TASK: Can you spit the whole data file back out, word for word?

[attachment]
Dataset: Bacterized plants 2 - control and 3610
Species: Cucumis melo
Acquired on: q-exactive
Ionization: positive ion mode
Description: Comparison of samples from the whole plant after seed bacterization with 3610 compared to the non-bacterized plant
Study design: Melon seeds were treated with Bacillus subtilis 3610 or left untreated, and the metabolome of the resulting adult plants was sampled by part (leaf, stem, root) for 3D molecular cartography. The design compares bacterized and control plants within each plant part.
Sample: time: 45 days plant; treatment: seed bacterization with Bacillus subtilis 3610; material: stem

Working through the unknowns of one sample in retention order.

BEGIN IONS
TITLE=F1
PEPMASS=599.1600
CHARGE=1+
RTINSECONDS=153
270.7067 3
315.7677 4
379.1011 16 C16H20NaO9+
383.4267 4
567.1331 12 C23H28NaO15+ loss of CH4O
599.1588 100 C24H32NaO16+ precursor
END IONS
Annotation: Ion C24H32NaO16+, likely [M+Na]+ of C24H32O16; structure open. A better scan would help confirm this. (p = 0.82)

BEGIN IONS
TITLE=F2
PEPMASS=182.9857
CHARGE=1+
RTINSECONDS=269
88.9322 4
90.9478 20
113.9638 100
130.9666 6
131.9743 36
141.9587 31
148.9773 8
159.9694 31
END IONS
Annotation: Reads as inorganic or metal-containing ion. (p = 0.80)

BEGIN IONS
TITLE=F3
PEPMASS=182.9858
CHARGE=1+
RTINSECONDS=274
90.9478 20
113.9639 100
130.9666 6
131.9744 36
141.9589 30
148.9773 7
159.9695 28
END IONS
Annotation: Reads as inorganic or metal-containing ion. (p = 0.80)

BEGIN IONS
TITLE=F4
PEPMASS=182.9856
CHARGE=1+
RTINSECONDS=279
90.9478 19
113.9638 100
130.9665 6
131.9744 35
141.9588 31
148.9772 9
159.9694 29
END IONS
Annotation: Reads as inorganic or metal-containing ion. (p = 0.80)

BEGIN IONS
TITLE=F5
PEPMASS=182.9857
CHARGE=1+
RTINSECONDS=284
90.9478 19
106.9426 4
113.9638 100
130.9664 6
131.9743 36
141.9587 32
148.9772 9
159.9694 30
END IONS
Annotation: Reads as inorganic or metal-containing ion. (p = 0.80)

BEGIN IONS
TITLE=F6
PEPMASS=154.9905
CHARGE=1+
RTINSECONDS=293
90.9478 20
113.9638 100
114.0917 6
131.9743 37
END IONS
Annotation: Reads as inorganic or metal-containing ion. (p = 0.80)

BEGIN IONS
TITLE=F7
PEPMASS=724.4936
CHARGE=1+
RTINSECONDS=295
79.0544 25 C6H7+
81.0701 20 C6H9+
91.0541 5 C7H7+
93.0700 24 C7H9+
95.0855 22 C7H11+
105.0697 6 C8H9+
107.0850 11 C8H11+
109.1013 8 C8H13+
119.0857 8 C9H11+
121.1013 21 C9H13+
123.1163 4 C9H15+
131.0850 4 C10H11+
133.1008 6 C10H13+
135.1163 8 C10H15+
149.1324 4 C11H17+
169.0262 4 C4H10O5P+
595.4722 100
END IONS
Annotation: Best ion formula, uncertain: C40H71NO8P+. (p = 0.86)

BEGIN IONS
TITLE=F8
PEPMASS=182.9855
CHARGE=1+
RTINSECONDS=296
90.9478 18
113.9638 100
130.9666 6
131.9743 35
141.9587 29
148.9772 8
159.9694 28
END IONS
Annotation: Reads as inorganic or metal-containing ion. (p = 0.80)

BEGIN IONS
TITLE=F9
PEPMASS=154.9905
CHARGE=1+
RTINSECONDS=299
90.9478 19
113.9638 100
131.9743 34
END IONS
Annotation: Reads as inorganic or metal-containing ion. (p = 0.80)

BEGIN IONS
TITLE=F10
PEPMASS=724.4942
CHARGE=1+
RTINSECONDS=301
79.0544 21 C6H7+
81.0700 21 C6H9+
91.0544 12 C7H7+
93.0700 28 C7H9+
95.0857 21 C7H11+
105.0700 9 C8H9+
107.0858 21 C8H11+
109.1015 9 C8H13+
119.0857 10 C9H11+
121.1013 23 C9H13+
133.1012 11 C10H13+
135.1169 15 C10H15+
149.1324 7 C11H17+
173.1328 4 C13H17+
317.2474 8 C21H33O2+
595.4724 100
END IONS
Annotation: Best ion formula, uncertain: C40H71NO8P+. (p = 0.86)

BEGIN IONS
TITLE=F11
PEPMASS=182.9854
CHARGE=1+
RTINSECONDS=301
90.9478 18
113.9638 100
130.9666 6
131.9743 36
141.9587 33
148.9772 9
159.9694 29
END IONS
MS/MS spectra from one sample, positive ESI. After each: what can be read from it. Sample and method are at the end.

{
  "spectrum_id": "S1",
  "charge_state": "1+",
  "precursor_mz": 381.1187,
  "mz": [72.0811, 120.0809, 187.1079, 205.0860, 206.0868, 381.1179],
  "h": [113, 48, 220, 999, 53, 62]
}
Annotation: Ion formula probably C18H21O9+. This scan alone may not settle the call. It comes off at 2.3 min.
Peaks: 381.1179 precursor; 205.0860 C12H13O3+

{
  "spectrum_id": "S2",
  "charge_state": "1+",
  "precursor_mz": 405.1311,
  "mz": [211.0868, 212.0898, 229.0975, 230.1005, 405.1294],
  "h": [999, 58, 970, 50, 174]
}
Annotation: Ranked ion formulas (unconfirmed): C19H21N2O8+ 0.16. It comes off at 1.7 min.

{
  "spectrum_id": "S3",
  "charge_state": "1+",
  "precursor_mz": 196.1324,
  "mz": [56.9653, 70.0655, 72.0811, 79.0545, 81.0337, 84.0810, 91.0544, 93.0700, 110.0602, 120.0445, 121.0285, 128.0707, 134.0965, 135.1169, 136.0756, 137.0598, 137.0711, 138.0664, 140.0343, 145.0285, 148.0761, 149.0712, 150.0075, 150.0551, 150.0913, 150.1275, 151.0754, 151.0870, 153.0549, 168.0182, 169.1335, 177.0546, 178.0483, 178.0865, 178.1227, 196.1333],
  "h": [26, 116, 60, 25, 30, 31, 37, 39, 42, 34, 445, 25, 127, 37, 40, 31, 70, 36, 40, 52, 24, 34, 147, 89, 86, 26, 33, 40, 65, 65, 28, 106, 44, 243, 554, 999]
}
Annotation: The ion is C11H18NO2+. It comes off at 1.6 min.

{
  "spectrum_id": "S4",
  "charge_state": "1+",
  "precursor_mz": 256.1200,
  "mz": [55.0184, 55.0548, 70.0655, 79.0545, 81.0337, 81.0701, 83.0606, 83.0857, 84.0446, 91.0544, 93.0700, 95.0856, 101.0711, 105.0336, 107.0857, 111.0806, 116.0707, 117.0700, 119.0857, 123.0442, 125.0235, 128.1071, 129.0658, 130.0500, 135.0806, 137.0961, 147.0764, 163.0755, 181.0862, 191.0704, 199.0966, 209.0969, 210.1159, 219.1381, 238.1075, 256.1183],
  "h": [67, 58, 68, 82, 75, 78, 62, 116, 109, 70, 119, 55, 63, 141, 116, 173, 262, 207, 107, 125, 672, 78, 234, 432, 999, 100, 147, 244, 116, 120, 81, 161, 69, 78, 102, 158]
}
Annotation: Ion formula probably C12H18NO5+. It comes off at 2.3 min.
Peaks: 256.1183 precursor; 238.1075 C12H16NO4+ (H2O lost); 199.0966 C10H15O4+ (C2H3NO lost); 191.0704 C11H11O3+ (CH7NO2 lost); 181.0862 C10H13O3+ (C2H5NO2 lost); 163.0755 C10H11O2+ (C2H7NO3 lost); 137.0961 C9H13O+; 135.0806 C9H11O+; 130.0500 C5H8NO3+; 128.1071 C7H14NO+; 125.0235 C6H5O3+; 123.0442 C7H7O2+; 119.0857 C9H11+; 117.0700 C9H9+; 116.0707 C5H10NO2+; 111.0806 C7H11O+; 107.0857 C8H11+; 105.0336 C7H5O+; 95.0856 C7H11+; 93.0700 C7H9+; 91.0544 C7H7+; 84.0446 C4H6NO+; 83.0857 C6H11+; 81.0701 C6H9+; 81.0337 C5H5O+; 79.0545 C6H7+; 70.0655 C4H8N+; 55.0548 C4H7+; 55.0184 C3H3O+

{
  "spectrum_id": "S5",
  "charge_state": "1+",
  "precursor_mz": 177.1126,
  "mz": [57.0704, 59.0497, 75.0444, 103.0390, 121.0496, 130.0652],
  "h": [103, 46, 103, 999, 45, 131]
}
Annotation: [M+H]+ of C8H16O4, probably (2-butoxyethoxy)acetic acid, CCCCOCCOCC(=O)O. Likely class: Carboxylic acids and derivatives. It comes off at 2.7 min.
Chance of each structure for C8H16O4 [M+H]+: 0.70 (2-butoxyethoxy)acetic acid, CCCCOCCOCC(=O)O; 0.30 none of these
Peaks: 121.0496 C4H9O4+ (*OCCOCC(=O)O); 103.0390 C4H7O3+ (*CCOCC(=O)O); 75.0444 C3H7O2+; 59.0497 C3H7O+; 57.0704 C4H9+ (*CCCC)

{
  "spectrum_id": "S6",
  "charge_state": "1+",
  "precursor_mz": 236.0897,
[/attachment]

Dataset: Bacterized plants 2 - control and 3610
Species: Cucumis melo
Acquired on: q-exactive
Ionization: positive ion mode
Description: Comparison of samples from the whole plant after seed bacterization with 3610 compared to the non-bacterized plant
Study design: Melon seeds were treated with Bacillus subtilis 3610 or left untreated, and the metabolome of the resulting adult plants was sampled by part (leaf, stem, root) for 3D molecular cartography. The design compares bacterized and control plants within each plant part.
Sample: time: 45 days plant; treatment: seed bacterization with Bacillus subtilis 3610; material: stem

Working through the unknowns of one sample in retention order.

BEGIN IONS
TITLE=F1
PEPMASS=599.1600
CHARGE=1+
RTINSECONDS=153
270.7067 3
315.7677 4
379.1011 16 C16H20NaO9+
383.4267 4
567.1331 12 C23H28NaO15+ loss of CH4O
599.1588 100 C24H32NaO16+ precursor
END IONS
Annotation: Ion C24H32NaO16+, likely [M+Na]+ of C24H32O16; structure open. A better scan would help confirm this. (p = 0.82)

BEGIN IONS
TITLE=F2
PEPMASS=182.9857
CHARGE=1+
RTINSECONDS=269
88.9322 4
90.9478 20
113.9638 100
130.9666 6
131.9743 36
141.9587 31
148.9773 8
159.9694 31
END IONS
Annotation: Reads as inorganic or metal-containing ion. (p = 0.80)

BEGIN IONS
TITLE=F3
PEPMASS=182.9858
CHARGE=1+
RTINSECONDS=274
90.9478 20
113.9639 100
130.9666 6
131.9744 36
141.9589 30
148.9773 7
159.9695 28
END IONS
Annotation: Reads as inorganic or metal-containing ion. (p = 0.80)

BEGIN IONS
TITLE=F4
PEPMASS=182.9856
CHARGE=1+
RTINSECONDS=279
90.9478 19
113.9638 100
130.9665 6
131.9744 35
141.9588 31
148.9772 9
159.9694 29
END IONS
Annotation: Reads as inorganic or metal-containing ion. (p = 0.80)

BEGIN IONS
TITLE=F5
PEPMASS=182.9857
CHARGE=1+
RTINSECONDS=284
90.9478 19
106.9426 4
113.9638 100
130.9664 6
131.9743 36
141.9587 32
148.9772 9
159.9694 30
END IONS
Annotation: Reads as inorganic or metal-containing ion. (p = 0.80)

BEGIN IONS
TITLE=F6
PEPMASS=154.9905
CHARGE=1+
RTINSECONDS=293
90.9478 20
113.9638 100
114.0917 6
131.9743 37
END IONS
Annotation: Reads as inorganic or metal-containing ion. (p = 0.80)

BEGIN IONS
TITLE=F7
PEPMASS=724.4936
CHARGE=1+
RTINSECONDS=295
79.0544 25 C6H7+
81.0701 20 C6H9+
91.0541 5 C7H7+
93.0700 24 C7H9+
95.0855 22 C7H11+
105.0697 6 C8H9+
107.0850 11 C8H11+
109.1013 8 C8H13+
119.0857 8 C9H11+
121.1013 21 C9H13+
123.1163 4 C9H15+
131.0850 4 C10H11+
133.1008 6 C10H13+
135.1163 8 C10H15+
149.1324 4 C11H17+
169.0262 4 C4H10O5P+
595.4722 100
END IONS
Annotation: Best ion formula, uncertain: C40H71NO8P+. (p = 0.86)

BEGIN IONS
TITLE=F8
PEPMASS=182.9855
CHARGE=1+
RTINSECONDS=296
90.9478 18
113.9638 100
130.9666 6
131.9743 35
141.9587 29
148.9772 8
159.9694 28
END IONS
Annotation: Reads as inorganic or metal-containing ion. (p = 0.80)

BEGIN IONS
TITLE=F9
PEPMASS=154.9905
CHARGE=1+
RTINSECONDS=299
90.9478 19
113.9638 100
131.9743 34
END IONS
Annotation: Reads as inorganic or metal-containing ion. (p = 0.80)

BEGIN IONS
TITLE=F10
PEPMASS=724.4942
CHARGE=1+
RTINSECONDS=301
79.0544 21 C6H7+
81.0700 21 C6H9+
91.0544 12 C7H7+
93.0700 28 C7H9+
95.0857 21 C7H11+
105.0700 9 C8H9+
107.0858 21 C8H11+
109.1015 9 C8H13+
119.0857 10 C9H11+
121.1013 23 C9H13+
133.1012 11 C10H13+
135.1169 15 C10H15+
149.1324 7 C11H17+
173.1328 4 C13H17+
317.2474 8 C21H33O2+
595.4724 100
END IONS
Annotation: Best ion formula, uncertain: C40H71NO8P+. (p = 0.86)

BEGIN IONS
TITLE=F11
PEPMASS=182.9854
CHARGE=1+
RTINSECONDS=301
90.9478 18
113.9638 100
130.9666 6
131.9743 36
141.9587 33
148.9772 9
159.9694 29
END IONS
MS/MS spectra from one sample, positive ESI. After each: what can be read from it. Sample and method are at the end.

{
  "spectrum_id": "S1",
  "charge_state": "1+",
  "precursor_mz": 381.1187,
  "mz": [72.0811, 120.0809, 187.1079, 205.0860, 206.0868, 381.1179],
  "h": [113, 48, 220, 999, 53, 62]
}
Annotation: Ion formula probably C18H21O9+. This scan alone may not settle the call. It comes off at 2.3 min.
Peaks: 381.1179 precursor; 205.0860 C12H13O3+

{
  "spectrum_id": "S2",
  "charge_state": "1+",
  "precursor_mz": 405.1311,
  "mz": [211.0868, 212.0898, 229.0975, 230.1005, 405.1294],
  "h": [999, 58, 970, 50, 174]
}
Annotation: Ranked ion formulas (unconfirmed): C19H21N2O8+ 0.16. It comes off at 1.7 min.

{
  "spectrum_id": "S3",
  "charge_state": "1+",
  "precursor_mz": 196.1324,
  "mz": [56.9653, 70.0655, 72.0811, 79.0545, 81.0337, 84.0810, 91.0544, 93.0700, 110.0602, 120.0445, 121.0285, 128.0707, 134.0965, 135.1169, 136.0756, 137.0598, 137.0711, 138.0664, 140.0343, 145.0285, 148.0761, 149.0712, 150.0075, 150.0551, 150.0913, 150.1275, 151.0754, 151.0870, 153.0549, 168.0182, 169.1335, 177.0546, 178.0483, 178.0865, 178.1227, 196.1333],
  "h": [26, 116, 60, 25, 30, 31, 37, 39, 42, 34, 445, 25, 127, 37, 40, 31, 70, 36, 40, 52, 24, 34, 147, 89, 86, 26, 33, 40, 65, 65, 28, 106, 44, 243, 554, 999]
}
Annotation: The ion is C11H18NO2+. It comes off at 1.6 min.

{
  "spectrum_id": "S4",
  "charge_state": "1+",
  "precursor_mz": 256.1200,
  "mz": [55.0184, 55.0548, 70.0655, 79.0545, 81.0337, 81.0701, 83.0606, 83.0857, 84.0446, 91.0544, 93.0700, 95.0856, 101.0711, 105.0336, 107.0857, 111.0806, 116.0707, 117.0700, 119.0857, 123.0442, 125.0235, 128.1071, 129.0658, 130.0500, 135.0806, 137.0961, 147.0764, 163.0755, 181.0862, 191.0704, 199.0966, 209.0969, 210.1159, 219.1381, 238.1075, 256.1183],
  "h": [67, 58, 68, 82, 75, 78, 62, 116, 109, 70, 119, 55, 63, 141, 116, 173, 262, 207, 107, 125, 672, 78, 234, 432, 999, 100, 147, 244, 116, 120, 81, 161, 69, 78, 102, 158]
}
Annotation: Ion formula probably C12H18NO5+. It comes off at 2.3 min.
Peaks: 256.1183 precursor; 238.1075 C12H16NO4+ (H2O lost); 199.0966 C10H15O4+ (C2H3NO lost); 191.0704 C11H11O3+ (CH7NO2 lost); 181.0862 C10H13O3+ (C2H5NO2 lost); 163.0755 C10H11O2+ (C2H7NO3 lost); 137.0961 C9H13O+; 135.0806 C9H11O+; 130.0500 C5H8NO3+; 128.1071 C7H14NO+; 125.0235 C6H5O3+; 123.0442 C7H7O2+; 119.0857 C9H11+; 117.0700 C9H9+; 116.0707 C5H10NO2+; 111.0806 C7H11O+; 107.0857 C8H11+; 105.0336 C7H5O+; 95.0856 C7H11+; 93.0700 C7H9+; 91.0544 C7H7+; 84.0446 C4H6NO+; 83.0857 C6H11+; 81.0701 C6H9+; 81.0337 C5H5O+; 79.0545 C6H7+; 70.0655 C4H8N+; 55.0548 C4H7+; 55.0184 C3H3O+

{
  "spectrum_id": "S5",
  "charge_state": "1+",
  "precursor_mz": 177.1126,
  "mz": [57.0704, 59.0497, 75.0444, 103.0390, 121.0496, 130.0652],
  "h": [103, 46, 103, 999, 45, 131]
}
Annotation: [M+H]+ of C8H16O4, probably (2-butoxyethoxy)acetic acid, CCCCOCCOCC(=O)O. Likely class: Carboxylic acids and derivatives. It comes off at 2.7 min.
Chance of each structure for C8H16O4 [M+H]+: 0.70 (2-butoxyethoxy)acetic acid, CCCCOCCOCC(=O)O; 0.30 none of these
Peaks: 121.0496 C4H9O4+ (*OCCOCC(=O)O); 103.0390 C4H7O3+ (*CCOCC(=O)O); 75.0444 C3H7O2+; 59.0497 C3H7O+; 57.0704 C4H9+ (*CCCC)

{
  "spectrum_id": "S6",
  "charge_state": "1+",
  "precursor_mz": 236.0897,